Bill Would Require Cameras for Troopers
Smile, state troopers: You might soon be on camera.
A pair of bills being introduced next year in the Legislature would increase the number of cameras filming the work of the New Hampshire State Police. One would set benchmarks for installing more dashboard cameras in police cruisers, while the other would require troopers to wear a camera while interacting with the public.
“It’s good police practice, and it gives everybody an accurate view of what actually happened, instead of an interpretation of what happened,” said Sen. Jeff Woodburn, a Dalton Democrat and sponsor of the cameras-in-cruisers bill.
As for the wearable-cameras legislation, “Both parties find themselves using a little more judgment and a lot less hasty words or actions when the officer speaks the magic words ‘You are being audio and video recorded,’ ” wrote Rep. Kyle Tasker, a Nottingham Republican and the bill’s prime sponsor, in an email.
The state Department of Safety hasn’t taken a position on either proposal, which will be formally introduced in January when the Legislature kicks off the second year of its session.
“We don’t comment on bills until they have actually been introduced, and we have seen the final text,” wrote Earl Sweeney, assistant commissioner of the Department of Safety, in an email.
Woodburn said about a third of state police vehicles have cameras or will have them by the end of the year. He said his bill wouldn’t require installation or provide any extra money, but would set a timeline to “make a policy statement” that cameras should be installed in every vehicle over the next few years.
“After talking to people in Safety and other folks, the thought was a modest approach to create some benchmarks – a little nudge to budget writers and the department to say, ‘We support this as a policy matter,’ ” Woodburn said.
As for the bill “requiring state police to wear a camera when interacting with the public,” it will be introduced by Tasker and is co-sponsored by several libertarian-leaning representatives.
“Each uniformed law enforcement officer of the division of state police shall, at all times when the officer is interacting with the public in his or her official capacity, wear an operating camera with a microphone for audio capture,” states an early draft of the bill.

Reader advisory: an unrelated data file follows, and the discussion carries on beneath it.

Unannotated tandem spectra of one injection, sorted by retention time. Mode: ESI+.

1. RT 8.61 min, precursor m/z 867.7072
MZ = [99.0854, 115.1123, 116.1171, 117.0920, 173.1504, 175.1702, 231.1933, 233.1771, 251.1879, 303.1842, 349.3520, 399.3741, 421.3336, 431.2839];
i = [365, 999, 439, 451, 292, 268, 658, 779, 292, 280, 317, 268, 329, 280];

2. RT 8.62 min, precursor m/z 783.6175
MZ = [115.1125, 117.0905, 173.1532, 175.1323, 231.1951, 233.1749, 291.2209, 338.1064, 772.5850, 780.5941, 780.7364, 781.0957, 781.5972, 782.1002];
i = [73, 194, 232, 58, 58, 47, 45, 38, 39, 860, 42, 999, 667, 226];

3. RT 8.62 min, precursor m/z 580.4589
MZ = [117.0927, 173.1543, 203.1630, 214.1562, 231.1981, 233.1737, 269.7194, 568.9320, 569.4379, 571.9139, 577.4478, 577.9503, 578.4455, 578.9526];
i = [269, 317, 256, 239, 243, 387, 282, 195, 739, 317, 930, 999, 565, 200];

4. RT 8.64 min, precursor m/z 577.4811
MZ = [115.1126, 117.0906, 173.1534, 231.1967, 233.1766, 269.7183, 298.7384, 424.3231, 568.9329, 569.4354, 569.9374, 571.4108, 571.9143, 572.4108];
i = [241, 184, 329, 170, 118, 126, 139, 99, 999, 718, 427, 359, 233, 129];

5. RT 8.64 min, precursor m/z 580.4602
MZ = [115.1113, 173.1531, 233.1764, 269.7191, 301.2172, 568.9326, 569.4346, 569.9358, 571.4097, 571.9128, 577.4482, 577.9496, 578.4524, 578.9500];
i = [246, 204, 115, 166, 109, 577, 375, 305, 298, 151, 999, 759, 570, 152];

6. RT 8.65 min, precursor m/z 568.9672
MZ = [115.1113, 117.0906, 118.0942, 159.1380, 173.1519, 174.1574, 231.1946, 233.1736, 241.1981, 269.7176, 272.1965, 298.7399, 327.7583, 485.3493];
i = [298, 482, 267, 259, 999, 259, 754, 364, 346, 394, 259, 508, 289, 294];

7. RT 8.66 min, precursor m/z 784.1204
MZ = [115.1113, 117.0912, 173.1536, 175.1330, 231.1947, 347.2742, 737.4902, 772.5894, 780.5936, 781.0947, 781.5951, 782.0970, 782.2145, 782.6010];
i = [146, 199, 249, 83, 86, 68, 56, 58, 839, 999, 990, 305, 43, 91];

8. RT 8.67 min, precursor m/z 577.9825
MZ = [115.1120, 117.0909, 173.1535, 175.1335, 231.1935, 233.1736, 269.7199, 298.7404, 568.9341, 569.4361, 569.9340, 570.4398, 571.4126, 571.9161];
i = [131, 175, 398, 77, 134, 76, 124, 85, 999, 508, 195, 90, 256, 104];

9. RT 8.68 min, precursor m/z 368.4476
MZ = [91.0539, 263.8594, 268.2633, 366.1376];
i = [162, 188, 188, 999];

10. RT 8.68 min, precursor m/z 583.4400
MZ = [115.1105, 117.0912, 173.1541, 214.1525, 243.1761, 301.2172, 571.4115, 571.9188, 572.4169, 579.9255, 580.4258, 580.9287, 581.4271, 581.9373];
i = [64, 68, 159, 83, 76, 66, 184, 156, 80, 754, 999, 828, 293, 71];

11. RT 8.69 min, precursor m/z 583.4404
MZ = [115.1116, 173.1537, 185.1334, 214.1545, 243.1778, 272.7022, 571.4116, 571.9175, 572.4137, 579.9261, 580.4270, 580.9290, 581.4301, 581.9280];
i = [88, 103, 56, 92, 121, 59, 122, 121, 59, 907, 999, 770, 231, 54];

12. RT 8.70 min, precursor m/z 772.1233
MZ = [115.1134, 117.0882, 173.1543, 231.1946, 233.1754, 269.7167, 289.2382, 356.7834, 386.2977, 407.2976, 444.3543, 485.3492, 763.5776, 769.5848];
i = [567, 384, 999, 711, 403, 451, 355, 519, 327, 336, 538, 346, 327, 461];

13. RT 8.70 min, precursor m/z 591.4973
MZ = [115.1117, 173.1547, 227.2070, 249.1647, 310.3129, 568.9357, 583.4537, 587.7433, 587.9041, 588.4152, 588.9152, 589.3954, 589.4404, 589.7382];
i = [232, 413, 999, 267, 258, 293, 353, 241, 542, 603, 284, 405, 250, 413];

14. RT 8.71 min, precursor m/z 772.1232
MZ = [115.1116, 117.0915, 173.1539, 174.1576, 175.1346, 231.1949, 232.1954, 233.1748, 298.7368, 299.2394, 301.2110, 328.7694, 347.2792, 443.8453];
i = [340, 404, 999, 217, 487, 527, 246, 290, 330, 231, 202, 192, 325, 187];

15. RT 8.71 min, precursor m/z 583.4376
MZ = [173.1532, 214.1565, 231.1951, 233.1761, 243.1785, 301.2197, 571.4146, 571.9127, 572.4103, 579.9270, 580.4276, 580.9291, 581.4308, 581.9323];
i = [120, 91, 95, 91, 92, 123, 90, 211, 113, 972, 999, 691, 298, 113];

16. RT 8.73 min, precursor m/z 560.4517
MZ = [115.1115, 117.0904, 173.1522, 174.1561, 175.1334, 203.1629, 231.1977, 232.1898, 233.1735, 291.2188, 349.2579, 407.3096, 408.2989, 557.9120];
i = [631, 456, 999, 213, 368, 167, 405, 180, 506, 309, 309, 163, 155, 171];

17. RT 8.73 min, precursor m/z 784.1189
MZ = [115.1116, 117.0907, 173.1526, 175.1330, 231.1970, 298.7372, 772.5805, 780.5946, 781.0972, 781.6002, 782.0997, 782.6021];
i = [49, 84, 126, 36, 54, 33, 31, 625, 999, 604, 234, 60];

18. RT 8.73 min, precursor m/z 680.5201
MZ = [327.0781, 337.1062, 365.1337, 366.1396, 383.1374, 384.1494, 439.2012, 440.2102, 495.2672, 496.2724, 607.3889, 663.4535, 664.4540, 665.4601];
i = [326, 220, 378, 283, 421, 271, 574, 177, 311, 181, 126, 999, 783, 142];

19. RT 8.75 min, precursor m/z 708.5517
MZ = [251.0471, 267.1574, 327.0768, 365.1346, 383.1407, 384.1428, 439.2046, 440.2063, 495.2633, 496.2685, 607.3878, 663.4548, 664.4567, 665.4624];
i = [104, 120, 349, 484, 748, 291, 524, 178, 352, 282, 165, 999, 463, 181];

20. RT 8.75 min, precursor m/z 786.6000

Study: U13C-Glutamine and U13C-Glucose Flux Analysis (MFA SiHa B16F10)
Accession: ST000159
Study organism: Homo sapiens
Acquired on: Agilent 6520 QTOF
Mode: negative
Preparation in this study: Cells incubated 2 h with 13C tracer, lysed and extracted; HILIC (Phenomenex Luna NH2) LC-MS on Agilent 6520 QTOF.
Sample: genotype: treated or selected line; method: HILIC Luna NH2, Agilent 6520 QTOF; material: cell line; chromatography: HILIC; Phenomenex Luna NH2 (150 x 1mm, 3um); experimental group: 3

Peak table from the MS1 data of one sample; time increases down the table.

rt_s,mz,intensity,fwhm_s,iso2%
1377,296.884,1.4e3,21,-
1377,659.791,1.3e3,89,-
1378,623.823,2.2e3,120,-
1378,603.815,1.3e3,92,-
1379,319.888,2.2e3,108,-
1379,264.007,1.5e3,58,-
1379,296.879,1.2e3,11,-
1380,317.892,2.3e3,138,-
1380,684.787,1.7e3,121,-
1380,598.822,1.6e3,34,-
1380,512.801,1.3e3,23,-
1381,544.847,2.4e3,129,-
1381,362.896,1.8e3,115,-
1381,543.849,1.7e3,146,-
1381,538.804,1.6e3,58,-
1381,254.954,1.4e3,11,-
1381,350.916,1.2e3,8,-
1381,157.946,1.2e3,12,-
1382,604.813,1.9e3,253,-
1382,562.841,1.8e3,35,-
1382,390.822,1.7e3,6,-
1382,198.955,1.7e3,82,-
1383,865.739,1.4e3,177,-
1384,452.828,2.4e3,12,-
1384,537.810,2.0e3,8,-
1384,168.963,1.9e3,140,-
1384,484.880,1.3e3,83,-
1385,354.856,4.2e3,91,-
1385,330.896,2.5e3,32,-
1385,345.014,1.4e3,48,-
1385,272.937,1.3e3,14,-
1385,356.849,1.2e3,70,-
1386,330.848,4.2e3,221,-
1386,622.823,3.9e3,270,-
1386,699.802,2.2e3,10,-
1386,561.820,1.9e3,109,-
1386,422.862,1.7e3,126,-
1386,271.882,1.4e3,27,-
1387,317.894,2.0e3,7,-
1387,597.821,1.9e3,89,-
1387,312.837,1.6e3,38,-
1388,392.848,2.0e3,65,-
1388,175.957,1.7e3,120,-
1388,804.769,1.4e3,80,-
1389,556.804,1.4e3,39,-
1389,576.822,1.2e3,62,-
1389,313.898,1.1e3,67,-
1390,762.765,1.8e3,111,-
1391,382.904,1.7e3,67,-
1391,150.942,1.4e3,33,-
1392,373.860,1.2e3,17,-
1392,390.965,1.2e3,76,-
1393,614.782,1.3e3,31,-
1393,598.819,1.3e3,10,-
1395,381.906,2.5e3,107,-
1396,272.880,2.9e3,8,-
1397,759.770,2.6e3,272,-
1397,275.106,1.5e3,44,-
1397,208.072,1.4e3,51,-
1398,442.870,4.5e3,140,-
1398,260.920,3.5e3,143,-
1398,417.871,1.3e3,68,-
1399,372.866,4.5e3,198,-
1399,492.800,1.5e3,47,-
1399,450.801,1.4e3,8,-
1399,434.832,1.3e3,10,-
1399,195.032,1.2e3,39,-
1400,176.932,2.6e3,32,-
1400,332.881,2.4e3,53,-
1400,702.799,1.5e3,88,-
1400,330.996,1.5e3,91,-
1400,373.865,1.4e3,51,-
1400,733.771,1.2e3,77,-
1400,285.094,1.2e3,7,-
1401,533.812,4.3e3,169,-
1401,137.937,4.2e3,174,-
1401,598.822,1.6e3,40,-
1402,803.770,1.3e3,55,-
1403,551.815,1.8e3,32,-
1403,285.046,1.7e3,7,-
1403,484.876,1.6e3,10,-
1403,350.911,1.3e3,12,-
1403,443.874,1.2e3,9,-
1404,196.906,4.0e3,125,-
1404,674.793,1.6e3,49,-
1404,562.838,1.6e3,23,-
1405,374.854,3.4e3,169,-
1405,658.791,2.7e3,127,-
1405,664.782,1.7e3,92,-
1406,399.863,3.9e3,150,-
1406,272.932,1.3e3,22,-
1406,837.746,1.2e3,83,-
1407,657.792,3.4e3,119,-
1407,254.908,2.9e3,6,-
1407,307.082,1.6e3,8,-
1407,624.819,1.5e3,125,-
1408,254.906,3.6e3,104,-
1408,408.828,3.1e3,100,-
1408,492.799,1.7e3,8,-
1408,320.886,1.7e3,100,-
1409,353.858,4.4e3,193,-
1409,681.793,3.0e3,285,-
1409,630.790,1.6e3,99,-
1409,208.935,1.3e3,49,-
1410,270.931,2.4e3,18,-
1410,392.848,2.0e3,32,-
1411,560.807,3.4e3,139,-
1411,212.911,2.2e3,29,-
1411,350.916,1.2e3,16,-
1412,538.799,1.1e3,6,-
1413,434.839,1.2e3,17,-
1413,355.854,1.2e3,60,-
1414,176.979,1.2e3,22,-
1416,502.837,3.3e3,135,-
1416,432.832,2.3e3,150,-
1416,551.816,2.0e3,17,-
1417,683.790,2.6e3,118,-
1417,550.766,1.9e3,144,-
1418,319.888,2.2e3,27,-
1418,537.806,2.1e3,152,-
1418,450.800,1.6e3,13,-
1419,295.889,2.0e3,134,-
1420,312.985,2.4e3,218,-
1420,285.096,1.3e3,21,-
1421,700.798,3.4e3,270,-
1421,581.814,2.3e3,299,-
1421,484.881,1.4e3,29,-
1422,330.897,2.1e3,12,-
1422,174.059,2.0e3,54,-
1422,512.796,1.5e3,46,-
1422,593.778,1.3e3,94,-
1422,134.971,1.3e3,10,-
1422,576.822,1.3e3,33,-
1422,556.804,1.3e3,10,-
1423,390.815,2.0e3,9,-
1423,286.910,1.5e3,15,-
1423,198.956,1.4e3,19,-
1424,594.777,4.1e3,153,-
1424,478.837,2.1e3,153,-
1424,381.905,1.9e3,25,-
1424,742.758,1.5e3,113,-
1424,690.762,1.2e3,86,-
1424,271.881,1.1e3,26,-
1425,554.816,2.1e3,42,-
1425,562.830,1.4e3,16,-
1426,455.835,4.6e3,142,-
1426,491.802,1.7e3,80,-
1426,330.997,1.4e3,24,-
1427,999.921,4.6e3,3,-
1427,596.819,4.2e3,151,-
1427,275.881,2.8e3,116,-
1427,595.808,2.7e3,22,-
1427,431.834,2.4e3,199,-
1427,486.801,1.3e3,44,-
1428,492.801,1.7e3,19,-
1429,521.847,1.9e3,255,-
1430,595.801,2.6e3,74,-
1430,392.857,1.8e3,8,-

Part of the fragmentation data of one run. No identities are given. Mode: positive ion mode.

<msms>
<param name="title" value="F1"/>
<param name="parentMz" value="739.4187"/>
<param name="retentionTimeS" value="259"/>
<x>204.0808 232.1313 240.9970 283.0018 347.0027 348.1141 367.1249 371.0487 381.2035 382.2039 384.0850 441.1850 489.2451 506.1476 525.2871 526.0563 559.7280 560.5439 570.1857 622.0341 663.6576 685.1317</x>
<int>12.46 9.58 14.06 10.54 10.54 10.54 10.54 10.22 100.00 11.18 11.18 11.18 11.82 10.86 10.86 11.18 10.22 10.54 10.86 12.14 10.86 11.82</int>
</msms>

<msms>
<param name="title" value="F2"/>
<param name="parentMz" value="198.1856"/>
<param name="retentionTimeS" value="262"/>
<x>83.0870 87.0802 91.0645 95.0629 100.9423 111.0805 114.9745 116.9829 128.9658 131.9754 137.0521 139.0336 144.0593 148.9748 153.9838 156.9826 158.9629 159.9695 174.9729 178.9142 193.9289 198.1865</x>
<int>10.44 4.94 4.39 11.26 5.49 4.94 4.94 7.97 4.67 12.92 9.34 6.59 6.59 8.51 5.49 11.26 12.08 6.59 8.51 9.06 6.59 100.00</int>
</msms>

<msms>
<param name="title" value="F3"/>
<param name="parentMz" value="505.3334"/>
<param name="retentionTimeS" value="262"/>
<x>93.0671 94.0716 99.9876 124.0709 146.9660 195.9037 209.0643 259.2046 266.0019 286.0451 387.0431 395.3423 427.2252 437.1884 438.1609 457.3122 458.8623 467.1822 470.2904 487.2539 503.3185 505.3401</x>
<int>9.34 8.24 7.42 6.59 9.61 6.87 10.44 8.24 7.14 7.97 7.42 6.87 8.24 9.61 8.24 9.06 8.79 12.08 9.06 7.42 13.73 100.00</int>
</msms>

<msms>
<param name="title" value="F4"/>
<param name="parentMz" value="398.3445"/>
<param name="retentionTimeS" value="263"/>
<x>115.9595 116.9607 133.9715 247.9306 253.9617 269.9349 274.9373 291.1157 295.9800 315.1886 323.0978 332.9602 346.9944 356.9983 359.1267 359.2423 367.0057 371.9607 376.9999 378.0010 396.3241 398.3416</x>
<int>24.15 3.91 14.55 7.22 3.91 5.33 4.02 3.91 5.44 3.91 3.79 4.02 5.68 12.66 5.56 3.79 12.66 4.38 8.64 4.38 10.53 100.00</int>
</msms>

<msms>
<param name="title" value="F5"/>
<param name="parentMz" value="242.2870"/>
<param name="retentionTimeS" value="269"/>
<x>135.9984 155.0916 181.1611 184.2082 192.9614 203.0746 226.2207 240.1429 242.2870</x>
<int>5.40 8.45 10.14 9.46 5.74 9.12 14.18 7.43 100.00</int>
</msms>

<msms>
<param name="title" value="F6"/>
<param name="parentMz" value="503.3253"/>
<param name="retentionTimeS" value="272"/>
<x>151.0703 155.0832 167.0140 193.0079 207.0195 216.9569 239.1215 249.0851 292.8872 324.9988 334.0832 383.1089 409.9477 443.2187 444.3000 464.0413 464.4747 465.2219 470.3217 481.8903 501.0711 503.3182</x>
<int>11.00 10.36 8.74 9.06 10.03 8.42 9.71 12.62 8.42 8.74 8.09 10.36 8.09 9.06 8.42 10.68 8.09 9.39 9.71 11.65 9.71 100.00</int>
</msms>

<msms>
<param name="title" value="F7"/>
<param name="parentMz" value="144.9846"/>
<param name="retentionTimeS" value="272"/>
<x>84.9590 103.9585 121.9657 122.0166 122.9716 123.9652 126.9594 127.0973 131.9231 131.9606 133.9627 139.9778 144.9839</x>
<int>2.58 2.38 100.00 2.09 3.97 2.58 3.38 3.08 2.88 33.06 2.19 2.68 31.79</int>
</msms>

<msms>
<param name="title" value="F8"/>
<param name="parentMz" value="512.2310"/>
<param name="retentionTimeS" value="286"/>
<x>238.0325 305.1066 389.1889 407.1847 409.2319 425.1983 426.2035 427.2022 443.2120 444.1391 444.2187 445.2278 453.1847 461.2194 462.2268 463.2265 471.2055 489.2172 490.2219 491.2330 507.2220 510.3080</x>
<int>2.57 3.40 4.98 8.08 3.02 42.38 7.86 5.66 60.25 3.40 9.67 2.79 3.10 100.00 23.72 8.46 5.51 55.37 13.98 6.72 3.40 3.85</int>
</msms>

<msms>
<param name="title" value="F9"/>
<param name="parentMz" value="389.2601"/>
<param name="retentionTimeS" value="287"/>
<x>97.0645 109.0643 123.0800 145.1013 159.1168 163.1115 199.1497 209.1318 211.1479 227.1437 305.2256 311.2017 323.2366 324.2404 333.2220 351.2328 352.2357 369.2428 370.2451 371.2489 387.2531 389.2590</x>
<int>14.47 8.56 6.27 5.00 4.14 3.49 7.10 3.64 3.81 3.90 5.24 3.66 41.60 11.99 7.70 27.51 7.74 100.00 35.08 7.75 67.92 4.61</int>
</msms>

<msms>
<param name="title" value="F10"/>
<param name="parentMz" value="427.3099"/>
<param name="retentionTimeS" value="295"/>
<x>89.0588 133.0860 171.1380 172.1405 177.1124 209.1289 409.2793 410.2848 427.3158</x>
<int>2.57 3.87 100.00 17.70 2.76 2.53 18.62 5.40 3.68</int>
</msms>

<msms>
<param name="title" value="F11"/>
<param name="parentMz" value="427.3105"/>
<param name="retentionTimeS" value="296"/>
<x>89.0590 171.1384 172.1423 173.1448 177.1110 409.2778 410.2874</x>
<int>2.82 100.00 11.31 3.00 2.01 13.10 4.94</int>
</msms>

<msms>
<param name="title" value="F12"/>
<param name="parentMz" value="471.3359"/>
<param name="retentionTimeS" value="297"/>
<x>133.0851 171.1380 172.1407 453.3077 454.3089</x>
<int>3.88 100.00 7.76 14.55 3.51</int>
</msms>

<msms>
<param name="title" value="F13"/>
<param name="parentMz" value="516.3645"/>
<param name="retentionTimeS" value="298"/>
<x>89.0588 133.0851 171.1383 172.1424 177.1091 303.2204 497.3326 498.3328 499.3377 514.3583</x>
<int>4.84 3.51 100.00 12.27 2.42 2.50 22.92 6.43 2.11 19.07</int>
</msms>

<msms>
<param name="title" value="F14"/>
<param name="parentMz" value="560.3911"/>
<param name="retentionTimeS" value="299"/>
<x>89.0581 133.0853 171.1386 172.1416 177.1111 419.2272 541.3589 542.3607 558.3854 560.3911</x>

Tasker wrote that he has sought input from the Department of Safety on his bill. There are benefits to both the officers and the people with whom they interact, he wrote, “such as evidence gathering, clearing officers of wrongdoing or disciplining/retraining them as needed, (enhancing) officer safety and (re-establishing) the integrity and professionalism of the troopers in the eyes of the public beyond all doubt.”
Tasker’s bill would take effect in mid-2016, he said, to allow a full bidding process and training on the new equipment.
State law already allows a law enforcement officer “to make an audio recording in conjunction with a video recording of a routine stop performed in the ordinary course of patrol duties,” so long as “the officer shall first give notification of such recording to the party to the communication.”
In 2012, a bill that would have required the state police to equip SWAT teams with “tactical cameras” was rejected by the House. The Senate in 2009 killed legislation that would have eliminated the requirement that police officers inform people they’re being recorded during traffic stops.
Several bills have been introduced in recent years to allow people to record police officers while on duty. In June 2012, such a bill passed the Senate, 17-6, but fell short in the House, 175-148.
However, then-Attorney General Michael Delaney had in March 2012 issued a memo stating that a 2011 ruling by the 1st U.S. Circuit Court of Appeals made clear citizens can legally record on-duty officers in public places, so long as they don’t interfere with the officers’ work.